Friday, February 22, 2013

The Family History Writing Challenge - Women in the KKK

The Family History Writing Challenge Day 22.  Tonight's story is one I really wish I had more details on and hope to find out more in the future.  It is a controversial topic, but it is in the family history.  I don't understand what people were thinking or going through in those years, so I can't have a true understanding of how they could have been involved in an organization like this.  Since this was such a secret society I may never be able to document this story.

My dad had three older half-sisters, their mother died when they were young.  They were Dollie, Margaret, and Virginia (Vergie).  They all were born in Kentucky before the turn of the century.  Dollie was born in 1886,  Margaret in 1891, and Vergie in 1894.  

My cousin had told me at one time she had a picture of Dollie, but that she had burned it.  I had no idea what would make her burn a picture of her dad's half-sister.  Recently she told me why she burned it.  The picture was of a woman in her casket.  That's not so unusual, it's what the woman had in her casket that upset my cousin. She was wearing a Ku Klux Klan robe and had other Klan items in her casket.  I'm not sure how she knew, but she said the women had something in the casket that indicated that she was an Imperial Leader.

I have also made contact with an extended cousin, Margaret's granddaughter.  As we were talking she said that she remembers a picture of her grandmother in her casket and that she had KKK things in her casket.  She believes her mother destroyed the picture after her father died.  She was young the last time she saw the picture and wasn't really sure of the details.

Now, my question is, were both women involved or was there a mis-identification of one of the pictures.  I don't know if that is something we will ever be able to figure out.  I have another cousin that says that the original picture that my cousin burned had been copied and she believes a copy still exists.  I am still hoping to find the copy.

Since getting this information I have done some reading on the WKKK.  I had never really known that women were involved with the KKK, but it seems they were.

I found there was a huge explosion of clan membership in the mid-1920's, which would have fit right with their ages.  They were both living in Cincinnati, Ohio during that time period.

Published in 1921

I also found more information on the WKKK that I didn't know about before.  They were involved with giving lots of money to charitable organizations.  The major areas of work for the WKKK  was for Americanism, education, public amusements, legislation, child welfare and delinquency, civics, law enforcement, disarmament, peace, and politics.  Nationwide as many as a half-million women were in the Klan.  There duty was to uphold "the sanctity of the home, and the chastity of womenhood."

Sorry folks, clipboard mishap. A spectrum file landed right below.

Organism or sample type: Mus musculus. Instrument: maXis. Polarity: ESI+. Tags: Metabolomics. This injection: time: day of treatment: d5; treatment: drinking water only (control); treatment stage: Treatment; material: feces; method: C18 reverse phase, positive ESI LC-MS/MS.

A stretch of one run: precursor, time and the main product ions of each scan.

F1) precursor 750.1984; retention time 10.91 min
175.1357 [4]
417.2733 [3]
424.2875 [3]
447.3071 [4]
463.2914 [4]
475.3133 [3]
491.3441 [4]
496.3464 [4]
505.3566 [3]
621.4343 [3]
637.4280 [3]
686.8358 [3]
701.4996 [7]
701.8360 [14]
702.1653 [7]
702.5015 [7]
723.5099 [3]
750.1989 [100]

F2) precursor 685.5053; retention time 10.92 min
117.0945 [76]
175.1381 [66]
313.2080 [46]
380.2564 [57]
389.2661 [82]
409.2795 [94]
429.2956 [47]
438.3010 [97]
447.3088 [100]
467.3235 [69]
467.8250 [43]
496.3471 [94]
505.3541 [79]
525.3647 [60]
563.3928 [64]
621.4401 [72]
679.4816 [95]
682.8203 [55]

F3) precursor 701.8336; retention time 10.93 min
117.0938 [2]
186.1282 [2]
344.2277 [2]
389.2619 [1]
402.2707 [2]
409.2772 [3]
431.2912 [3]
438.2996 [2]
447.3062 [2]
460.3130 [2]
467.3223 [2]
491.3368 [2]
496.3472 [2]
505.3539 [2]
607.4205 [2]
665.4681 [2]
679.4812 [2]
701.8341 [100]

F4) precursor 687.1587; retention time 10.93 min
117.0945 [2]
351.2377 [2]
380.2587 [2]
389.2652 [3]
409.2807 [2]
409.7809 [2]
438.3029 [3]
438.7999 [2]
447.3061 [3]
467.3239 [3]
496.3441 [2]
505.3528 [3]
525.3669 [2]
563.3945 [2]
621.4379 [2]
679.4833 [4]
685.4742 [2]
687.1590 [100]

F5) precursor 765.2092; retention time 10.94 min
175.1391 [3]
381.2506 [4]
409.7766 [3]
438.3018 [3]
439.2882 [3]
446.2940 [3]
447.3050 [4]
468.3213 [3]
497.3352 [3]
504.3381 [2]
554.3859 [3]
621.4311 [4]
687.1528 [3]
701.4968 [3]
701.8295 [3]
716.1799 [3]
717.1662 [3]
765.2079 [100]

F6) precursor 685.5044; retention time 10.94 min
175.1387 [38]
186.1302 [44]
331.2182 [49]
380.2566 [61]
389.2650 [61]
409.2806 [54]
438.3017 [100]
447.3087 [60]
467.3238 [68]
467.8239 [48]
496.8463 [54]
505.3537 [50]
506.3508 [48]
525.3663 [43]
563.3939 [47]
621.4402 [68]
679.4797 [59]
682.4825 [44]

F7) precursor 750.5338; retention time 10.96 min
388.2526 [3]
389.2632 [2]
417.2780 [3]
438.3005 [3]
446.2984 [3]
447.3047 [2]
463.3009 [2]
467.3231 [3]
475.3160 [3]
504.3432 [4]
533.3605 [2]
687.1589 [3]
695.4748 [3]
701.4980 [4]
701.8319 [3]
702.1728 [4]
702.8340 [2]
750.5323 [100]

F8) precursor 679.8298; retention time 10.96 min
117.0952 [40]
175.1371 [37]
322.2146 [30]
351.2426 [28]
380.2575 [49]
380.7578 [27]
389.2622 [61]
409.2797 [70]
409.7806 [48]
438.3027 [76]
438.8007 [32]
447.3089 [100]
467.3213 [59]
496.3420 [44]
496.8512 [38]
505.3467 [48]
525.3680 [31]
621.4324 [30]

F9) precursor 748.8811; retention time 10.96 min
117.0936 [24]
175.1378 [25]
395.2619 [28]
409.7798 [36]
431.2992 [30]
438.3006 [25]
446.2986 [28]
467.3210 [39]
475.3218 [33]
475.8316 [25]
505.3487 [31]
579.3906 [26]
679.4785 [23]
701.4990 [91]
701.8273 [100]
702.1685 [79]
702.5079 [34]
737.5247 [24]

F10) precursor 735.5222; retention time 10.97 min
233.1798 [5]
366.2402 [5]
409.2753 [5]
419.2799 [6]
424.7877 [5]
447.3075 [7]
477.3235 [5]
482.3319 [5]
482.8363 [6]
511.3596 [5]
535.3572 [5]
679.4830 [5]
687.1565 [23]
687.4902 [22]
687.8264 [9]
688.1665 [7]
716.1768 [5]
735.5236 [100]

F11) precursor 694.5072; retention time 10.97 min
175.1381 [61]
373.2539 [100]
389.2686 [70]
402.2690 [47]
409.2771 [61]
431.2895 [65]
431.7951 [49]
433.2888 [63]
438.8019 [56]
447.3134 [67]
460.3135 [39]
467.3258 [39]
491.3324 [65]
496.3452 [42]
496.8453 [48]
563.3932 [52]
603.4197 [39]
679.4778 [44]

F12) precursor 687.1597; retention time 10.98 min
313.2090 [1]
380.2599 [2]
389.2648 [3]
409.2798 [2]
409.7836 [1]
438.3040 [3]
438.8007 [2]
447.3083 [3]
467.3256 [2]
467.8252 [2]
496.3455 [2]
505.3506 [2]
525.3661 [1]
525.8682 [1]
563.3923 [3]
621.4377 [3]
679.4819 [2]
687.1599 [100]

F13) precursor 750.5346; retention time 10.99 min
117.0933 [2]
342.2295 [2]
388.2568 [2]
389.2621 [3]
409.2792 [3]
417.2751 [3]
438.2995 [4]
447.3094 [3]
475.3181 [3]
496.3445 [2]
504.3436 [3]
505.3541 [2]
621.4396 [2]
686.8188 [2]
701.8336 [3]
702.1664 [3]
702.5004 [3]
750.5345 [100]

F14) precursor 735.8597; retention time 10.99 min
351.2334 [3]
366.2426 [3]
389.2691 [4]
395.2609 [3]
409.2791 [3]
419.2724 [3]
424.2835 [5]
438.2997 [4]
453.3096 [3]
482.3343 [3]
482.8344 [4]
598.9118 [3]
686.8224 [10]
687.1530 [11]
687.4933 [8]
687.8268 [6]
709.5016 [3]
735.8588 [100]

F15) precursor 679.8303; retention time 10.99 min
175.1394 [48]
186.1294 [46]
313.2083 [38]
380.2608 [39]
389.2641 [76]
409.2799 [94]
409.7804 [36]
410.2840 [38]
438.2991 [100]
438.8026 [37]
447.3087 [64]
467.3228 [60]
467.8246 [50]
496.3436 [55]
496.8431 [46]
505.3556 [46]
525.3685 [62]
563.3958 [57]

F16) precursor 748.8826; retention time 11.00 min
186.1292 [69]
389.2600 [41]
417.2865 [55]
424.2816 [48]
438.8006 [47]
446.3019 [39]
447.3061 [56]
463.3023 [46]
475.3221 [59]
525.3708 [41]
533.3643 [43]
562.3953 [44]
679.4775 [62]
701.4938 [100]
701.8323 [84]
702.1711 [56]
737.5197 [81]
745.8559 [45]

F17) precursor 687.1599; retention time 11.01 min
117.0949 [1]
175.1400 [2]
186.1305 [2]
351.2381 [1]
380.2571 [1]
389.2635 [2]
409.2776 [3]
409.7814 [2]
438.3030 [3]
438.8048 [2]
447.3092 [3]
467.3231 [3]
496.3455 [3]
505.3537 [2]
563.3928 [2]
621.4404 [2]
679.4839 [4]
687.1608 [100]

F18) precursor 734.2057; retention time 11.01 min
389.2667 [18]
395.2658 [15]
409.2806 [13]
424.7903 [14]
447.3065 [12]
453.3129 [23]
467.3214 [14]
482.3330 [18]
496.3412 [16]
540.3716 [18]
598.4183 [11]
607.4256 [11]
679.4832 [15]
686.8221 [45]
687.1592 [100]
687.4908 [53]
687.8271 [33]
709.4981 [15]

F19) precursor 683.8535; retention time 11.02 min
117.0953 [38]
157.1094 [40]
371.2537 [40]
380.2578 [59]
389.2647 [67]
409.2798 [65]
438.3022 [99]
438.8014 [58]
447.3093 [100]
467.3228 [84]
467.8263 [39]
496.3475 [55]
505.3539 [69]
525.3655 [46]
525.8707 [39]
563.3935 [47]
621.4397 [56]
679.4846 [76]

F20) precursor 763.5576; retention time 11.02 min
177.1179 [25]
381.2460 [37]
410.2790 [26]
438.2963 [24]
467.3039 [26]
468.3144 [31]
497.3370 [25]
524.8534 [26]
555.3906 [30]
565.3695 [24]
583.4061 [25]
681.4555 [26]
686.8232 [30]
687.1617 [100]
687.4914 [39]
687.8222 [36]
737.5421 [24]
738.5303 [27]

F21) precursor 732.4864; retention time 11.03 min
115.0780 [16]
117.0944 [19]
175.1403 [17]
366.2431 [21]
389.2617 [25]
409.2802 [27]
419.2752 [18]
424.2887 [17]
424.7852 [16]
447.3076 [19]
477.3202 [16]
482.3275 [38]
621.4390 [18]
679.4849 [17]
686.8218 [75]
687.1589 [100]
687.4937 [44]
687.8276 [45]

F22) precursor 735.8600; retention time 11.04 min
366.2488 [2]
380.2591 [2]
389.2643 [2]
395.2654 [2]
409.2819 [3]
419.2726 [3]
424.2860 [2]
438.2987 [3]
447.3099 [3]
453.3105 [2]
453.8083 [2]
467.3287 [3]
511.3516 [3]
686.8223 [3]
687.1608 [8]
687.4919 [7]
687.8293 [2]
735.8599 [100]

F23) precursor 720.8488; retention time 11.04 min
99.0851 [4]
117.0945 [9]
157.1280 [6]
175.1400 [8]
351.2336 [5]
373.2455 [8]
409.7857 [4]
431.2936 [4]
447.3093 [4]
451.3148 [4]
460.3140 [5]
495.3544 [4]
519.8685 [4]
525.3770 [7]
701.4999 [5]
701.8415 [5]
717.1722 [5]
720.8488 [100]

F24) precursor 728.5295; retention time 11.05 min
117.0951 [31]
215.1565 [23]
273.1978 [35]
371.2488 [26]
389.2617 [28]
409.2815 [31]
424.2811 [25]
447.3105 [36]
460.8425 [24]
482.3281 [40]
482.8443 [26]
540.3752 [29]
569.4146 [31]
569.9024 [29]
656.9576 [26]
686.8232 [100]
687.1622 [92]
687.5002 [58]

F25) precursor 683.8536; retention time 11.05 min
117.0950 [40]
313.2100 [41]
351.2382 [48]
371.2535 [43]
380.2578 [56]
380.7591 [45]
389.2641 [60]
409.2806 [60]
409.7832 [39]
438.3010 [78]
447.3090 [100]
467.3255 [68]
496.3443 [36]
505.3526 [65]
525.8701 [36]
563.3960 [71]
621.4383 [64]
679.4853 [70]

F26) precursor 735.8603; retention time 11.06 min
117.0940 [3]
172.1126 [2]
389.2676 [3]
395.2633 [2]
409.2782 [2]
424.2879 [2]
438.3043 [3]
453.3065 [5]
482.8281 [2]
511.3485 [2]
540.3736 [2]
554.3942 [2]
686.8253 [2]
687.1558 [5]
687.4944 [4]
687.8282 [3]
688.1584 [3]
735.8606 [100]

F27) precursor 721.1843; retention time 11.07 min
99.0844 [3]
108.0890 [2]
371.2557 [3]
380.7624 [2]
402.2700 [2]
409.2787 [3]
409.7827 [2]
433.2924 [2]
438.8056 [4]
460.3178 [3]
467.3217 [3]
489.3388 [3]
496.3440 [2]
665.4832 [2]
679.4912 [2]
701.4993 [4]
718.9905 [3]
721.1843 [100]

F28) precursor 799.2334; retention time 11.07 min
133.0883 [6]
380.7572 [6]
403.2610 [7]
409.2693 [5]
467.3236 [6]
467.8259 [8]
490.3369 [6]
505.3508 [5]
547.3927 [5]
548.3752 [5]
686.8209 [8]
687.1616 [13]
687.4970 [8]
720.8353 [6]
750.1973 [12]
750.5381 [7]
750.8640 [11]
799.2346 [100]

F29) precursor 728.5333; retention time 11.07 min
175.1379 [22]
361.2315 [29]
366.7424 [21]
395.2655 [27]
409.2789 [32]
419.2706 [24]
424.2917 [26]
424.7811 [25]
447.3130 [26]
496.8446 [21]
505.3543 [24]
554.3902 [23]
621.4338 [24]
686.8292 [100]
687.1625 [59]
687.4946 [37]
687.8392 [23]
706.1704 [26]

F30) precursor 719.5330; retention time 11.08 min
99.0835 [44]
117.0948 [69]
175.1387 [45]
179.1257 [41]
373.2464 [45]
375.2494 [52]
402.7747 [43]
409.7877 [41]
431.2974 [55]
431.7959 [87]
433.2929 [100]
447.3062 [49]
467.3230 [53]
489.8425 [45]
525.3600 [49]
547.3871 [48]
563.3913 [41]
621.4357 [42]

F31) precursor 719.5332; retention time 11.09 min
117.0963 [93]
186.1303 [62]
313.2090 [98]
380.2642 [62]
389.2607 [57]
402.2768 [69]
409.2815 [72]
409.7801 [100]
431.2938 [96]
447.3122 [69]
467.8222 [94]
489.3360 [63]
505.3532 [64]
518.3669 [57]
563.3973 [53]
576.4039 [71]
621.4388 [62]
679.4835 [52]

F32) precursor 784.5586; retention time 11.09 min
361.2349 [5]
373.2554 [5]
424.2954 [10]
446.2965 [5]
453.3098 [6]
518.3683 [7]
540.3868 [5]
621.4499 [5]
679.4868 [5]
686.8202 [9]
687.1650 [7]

Margaret died in 1927, at the age of 36, and Dollie died in 1930, at the age of 44.   

When looking back through family history you never know what you will find, there will be things that you are proud of and things that are harder to understand.  

I hope we can find the picture, it is a part of our ancestry, even if we don't approve of it. 

I don't have any pictures of any of the women, I wish I did.  I believe Margaret's granddaughter has pictures and I hope to meet her someday, maybe she will share.  I have talked to her on the phone.


  1. Wow! I don't support the negative aspects of the Klan. Yet, it's amazing at what the organization of women did in the early 1920s. It seems when we dig a little deeper, we can learn something knew. Thanks for sharing.

    1. I know. I have always had horrible thoughts about the KKK. I just could never imagine anybody thinking that way. I was surprised at their good deeds, although it doesn't begin to excuse the bad.


  2. Betty, it is never easy sharing details that contain such controversial information. When we research we have to take the rough with the smooth regardless of where that path leads us. I appauld you for sharing, what I am sure caused you some concern.

  3. Further consideration of your post. Perhaps this was the original function of the WKKK. To be almost a female type of Mason organisation. Then somehow, a spin off group became the organisation with the history we know. For example, not all people of a particular faith are planning atrocities, it is simply the extreamists that do, and then of course the group become known for the bad stuff & the good intent is forgotten. I will be interested to see where your research with this takes you.

  4. Julie, In my reading I believe the women's original intent was to protect home and family. All of the good things they were doing was in that direction. There prejudices tainted all of their good works. I was surprised by my reading, but I still find the entire organization highly offensive. I wasn't sure whether I should post something like this. I do not want people to think I would ever be connected with anything of this sort. One of the things I have so enjoyed in visiting Paris is the total accepting of people for whoever they are. You don't always find that in the U.S.